Amazon Inc. CEO Jeff Bezos announced on “60 Minutes,” in December, 2013, that the global electronic commerce company is working toward using unmanned drones to deliver packages directly to customers’ homes. For most Americans, this was the introduction to the idea of drones flying around their neighborhoods for commercial use.
Drones are helping firefighters fight wildfires, because they can go into unsafe territory and report the movement and intensity of the blaze to firefighters on the ground. In Tijuana, police are using multiple drones, bought from 3D Robotics, for “preventing crime.”
Federal Aviation Administration (FAA) currently does not have regulations finalized for commercial drones, and it is working to have a comprehensive set of guidelines by 2017. For now, FAA has limited the altitude of commercial drones at 400 feet to avoid interfering with the flight of airplanes.
Without laws governing the use of these drones, citizens and companies are susceptible to unethical use of the drones. Corporations could use drones for spying on rivals. The government could spy on its own citizens without their knowledge.
Many Americans are uncomfortable with such unchecked power and would prefer to maintain their privacy, which creates the need for anti-drone technology. State legislature have passed laws for a handful of states, but Congress has not put forth national legislature for drones.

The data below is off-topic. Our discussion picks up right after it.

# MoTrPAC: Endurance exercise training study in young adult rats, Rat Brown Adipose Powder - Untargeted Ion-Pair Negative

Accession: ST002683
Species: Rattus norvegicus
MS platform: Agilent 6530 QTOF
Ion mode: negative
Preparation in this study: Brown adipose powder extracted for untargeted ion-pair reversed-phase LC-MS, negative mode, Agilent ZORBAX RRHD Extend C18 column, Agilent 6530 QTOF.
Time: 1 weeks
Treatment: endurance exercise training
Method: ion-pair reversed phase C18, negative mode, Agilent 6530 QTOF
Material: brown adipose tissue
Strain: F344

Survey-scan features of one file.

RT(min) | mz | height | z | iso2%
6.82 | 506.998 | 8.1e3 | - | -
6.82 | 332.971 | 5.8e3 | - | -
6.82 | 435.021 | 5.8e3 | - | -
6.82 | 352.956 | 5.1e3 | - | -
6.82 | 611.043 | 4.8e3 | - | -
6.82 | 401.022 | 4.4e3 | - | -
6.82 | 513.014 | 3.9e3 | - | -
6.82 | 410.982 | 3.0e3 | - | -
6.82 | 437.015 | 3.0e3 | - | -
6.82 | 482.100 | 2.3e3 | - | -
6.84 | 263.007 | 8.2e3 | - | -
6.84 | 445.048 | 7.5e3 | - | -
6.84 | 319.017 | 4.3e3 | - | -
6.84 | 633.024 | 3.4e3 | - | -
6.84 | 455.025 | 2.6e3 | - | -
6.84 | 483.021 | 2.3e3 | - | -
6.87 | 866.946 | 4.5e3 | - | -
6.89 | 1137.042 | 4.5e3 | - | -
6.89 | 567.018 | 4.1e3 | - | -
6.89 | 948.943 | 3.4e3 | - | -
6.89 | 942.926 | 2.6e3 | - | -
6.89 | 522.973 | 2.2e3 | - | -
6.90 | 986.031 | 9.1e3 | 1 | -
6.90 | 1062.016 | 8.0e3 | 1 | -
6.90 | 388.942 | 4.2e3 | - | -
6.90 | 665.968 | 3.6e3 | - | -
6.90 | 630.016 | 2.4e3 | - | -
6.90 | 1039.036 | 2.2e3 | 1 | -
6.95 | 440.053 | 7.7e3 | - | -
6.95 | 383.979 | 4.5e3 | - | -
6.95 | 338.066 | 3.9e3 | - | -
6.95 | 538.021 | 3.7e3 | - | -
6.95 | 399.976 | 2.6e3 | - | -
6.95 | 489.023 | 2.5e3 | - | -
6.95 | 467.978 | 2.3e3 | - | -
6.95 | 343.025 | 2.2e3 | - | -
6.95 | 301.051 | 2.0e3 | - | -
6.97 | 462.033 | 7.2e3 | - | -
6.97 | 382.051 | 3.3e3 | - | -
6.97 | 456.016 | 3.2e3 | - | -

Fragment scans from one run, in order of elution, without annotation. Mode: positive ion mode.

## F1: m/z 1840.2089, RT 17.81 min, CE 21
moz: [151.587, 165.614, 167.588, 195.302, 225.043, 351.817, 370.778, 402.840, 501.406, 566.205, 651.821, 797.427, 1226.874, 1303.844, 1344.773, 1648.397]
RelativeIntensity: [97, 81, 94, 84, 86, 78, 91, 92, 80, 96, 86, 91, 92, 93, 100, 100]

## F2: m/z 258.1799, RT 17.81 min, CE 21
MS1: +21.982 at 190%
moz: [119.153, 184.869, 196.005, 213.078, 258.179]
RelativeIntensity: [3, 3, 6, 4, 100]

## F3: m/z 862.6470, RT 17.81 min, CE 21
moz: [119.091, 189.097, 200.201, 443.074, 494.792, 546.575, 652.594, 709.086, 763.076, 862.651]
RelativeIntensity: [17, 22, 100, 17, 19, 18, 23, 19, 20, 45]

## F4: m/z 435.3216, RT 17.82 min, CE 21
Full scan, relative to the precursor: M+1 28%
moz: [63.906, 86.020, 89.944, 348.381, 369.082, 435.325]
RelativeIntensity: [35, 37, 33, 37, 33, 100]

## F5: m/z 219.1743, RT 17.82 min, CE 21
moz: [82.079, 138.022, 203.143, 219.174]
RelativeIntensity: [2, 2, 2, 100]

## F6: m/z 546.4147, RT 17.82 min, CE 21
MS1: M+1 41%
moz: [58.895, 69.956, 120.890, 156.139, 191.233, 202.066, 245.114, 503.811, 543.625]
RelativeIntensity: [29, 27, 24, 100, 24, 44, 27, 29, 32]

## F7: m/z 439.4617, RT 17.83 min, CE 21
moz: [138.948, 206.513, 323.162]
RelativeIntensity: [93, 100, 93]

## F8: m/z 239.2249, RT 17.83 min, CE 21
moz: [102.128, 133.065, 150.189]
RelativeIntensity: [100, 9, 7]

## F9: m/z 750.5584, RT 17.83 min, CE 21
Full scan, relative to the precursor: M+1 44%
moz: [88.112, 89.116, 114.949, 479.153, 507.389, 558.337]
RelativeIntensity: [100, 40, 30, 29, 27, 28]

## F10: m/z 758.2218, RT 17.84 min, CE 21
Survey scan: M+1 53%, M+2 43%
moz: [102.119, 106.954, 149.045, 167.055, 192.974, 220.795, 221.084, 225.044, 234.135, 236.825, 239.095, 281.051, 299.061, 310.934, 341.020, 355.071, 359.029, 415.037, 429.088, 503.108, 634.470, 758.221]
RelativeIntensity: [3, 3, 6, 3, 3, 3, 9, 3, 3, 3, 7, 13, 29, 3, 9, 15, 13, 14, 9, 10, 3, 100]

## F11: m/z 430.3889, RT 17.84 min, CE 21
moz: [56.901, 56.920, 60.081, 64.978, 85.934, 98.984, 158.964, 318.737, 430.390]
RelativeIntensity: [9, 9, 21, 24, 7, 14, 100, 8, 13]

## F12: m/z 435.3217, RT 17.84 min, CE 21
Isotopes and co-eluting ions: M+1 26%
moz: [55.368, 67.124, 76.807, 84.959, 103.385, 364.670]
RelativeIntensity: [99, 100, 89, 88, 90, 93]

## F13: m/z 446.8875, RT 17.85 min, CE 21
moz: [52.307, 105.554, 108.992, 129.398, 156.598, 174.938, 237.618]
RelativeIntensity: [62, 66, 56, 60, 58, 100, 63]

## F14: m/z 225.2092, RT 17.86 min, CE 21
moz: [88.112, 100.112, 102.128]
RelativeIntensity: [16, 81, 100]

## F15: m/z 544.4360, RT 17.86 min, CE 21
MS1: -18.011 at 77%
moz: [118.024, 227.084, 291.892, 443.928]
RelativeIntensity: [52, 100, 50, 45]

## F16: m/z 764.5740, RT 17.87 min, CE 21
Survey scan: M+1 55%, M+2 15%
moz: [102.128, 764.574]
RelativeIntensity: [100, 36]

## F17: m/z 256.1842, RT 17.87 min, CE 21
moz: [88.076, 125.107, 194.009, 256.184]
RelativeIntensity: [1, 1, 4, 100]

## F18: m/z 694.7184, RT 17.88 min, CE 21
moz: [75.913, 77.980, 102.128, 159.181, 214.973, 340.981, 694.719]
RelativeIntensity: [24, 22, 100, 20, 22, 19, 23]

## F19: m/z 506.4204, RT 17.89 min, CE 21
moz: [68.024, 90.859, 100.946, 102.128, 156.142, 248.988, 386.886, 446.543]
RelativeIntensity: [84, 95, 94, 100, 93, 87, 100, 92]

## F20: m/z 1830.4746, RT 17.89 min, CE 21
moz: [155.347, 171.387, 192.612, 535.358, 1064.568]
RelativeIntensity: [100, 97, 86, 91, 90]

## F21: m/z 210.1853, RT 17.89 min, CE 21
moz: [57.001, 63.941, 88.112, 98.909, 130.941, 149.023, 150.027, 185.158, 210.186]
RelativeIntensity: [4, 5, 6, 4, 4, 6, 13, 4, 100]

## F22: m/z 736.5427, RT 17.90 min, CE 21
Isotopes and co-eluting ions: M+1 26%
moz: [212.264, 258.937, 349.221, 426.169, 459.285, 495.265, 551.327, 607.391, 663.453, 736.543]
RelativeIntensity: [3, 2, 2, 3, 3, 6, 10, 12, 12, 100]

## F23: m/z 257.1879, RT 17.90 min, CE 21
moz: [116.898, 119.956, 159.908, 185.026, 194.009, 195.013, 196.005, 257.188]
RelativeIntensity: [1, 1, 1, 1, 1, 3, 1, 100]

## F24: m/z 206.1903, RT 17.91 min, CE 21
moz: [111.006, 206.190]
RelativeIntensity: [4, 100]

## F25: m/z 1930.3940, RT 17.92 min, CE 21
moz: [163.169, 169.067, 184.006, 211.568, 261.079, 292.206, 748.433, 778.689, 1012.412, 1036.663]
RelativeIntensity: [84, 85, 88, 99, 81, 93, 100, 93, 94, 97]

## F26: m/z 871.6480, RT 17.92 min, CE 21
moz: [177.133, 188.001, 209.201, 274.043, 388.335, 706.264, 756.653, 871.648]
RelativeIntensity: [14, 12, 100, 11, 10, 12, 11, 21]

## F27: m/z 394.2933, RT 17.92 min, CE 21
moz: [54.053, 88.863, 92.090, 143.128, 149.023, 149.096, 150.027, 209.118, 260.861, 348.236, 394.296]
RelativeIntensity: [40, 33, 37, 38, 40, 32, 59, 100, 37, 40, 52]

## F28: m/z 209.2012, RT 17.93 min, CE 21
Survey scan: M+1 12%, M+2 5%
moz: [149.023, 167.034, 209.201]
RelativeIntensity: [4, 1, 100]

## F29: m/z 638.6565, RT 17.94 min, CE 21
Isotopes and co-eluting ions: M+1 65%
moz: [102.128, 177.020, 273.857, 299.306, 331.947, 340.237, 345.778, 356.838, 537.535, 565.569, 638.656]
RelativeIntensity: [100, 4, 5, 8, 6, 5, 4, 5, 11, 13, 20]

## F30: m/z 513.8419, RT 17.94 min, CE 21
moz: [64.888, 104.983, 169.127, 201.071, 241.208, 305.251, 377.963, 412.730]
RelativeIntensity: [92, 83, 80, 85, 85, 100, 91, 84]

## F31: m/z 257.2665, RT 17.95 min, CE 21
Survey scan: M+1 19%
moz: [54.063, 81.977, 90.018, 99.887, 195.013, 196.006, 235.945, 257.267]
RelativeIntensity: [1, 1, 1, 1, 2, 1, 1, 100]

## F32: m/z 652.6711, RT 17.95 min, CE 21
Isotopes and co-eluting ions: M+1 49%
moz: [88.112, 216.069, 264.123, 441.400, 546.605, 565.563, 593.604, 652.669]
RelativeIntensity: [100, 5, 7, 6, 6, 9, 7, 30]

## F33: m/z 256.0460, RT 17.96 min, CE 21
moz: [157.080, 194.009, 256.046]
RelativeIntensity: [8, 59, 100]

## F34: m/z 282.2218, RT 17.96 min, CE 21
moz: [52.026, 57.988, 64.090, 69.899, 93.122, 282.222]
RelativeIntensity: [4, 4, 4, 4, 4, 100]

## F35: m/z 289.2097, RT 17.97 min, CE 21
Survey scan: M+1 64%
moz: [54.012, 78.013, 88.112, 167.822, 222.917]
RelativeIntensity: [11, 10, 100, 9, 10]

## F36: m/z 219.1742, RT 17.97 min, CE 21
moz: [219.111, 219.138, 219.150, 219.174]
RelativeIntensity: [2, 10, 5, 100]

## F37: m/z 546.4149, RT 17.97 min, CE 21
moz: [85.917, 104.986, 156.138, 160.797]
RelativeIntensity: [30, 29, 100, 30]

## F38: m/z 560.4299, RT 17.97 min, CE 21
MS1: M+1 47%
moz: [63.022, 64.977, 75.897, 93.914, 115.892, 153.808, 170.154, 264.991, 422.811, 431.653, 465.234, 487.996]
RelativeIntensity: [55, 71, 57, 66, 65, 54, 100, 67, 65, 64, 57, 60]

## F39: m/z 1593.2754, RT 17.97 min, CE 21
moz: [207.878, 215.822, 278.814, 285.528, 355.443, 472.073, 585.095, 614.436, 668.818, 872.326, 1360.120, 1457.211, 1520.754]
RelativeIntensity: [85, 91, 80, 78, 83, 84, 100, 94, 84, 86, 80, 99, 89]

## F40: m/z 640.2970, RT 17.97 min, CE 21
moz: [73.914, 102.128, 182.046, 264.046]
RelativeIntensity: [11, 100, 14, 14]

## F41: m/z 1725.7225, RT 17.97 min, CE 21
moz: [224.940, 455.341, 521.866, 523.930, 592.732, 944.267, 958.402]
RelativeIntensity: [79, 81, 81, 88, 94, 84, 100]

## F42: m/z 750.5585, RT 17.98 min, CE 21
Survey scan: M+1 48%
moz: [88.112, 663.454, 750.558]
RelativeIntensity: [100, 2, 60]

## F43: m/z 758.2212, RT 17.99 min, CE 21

Domestic Drone Countermeasures (DDC) is an upstart company that is developing hardware that can detect drones and alert the user when drones are flying within his or her “Drone Detection Grid.” Users can customize the size and shape of their grids by adjusting the wireless sensors. The product offers a 50-foot radius of detection, but that can be increased with more sensors.
The Association for Unmanned Vehicle Systems International (AUVSI) projects that the market for domestic drones to reach $13 billion by 2017. DDC does not want to stop the production of commercial drones, but rather they view themselves as a piece of the market.
DDC needs funding and have opened a Kickstarter campaign that concludes in mid-July. They hope to raise over $9,000, but have only collected $736 in pledges as of June 20. Their campaign has been met with negative reactions.
“I’m surprised by the response considering that our product only bolsters the recreational drone sales,” DDC founder Amy Ciesielka said.
DDC seeks to build a product that can protect individuals’ privacy, which would be beneficial to swaying public opinion in favor of commercial drones. People can install a product to protect themselves from any unwanted espionage.
“We could work hand-in-hand (with drone manufacturing) and I think investors would want to be involved in both sides.”
The FAA estimates that 30,000 drones will be flying in American airspace by the year 2020. Whether privacy protection is provided by DDC or not, Americans will likely desire anti-drone technology.
Photo: Cathy Cheney | Portland Business Journal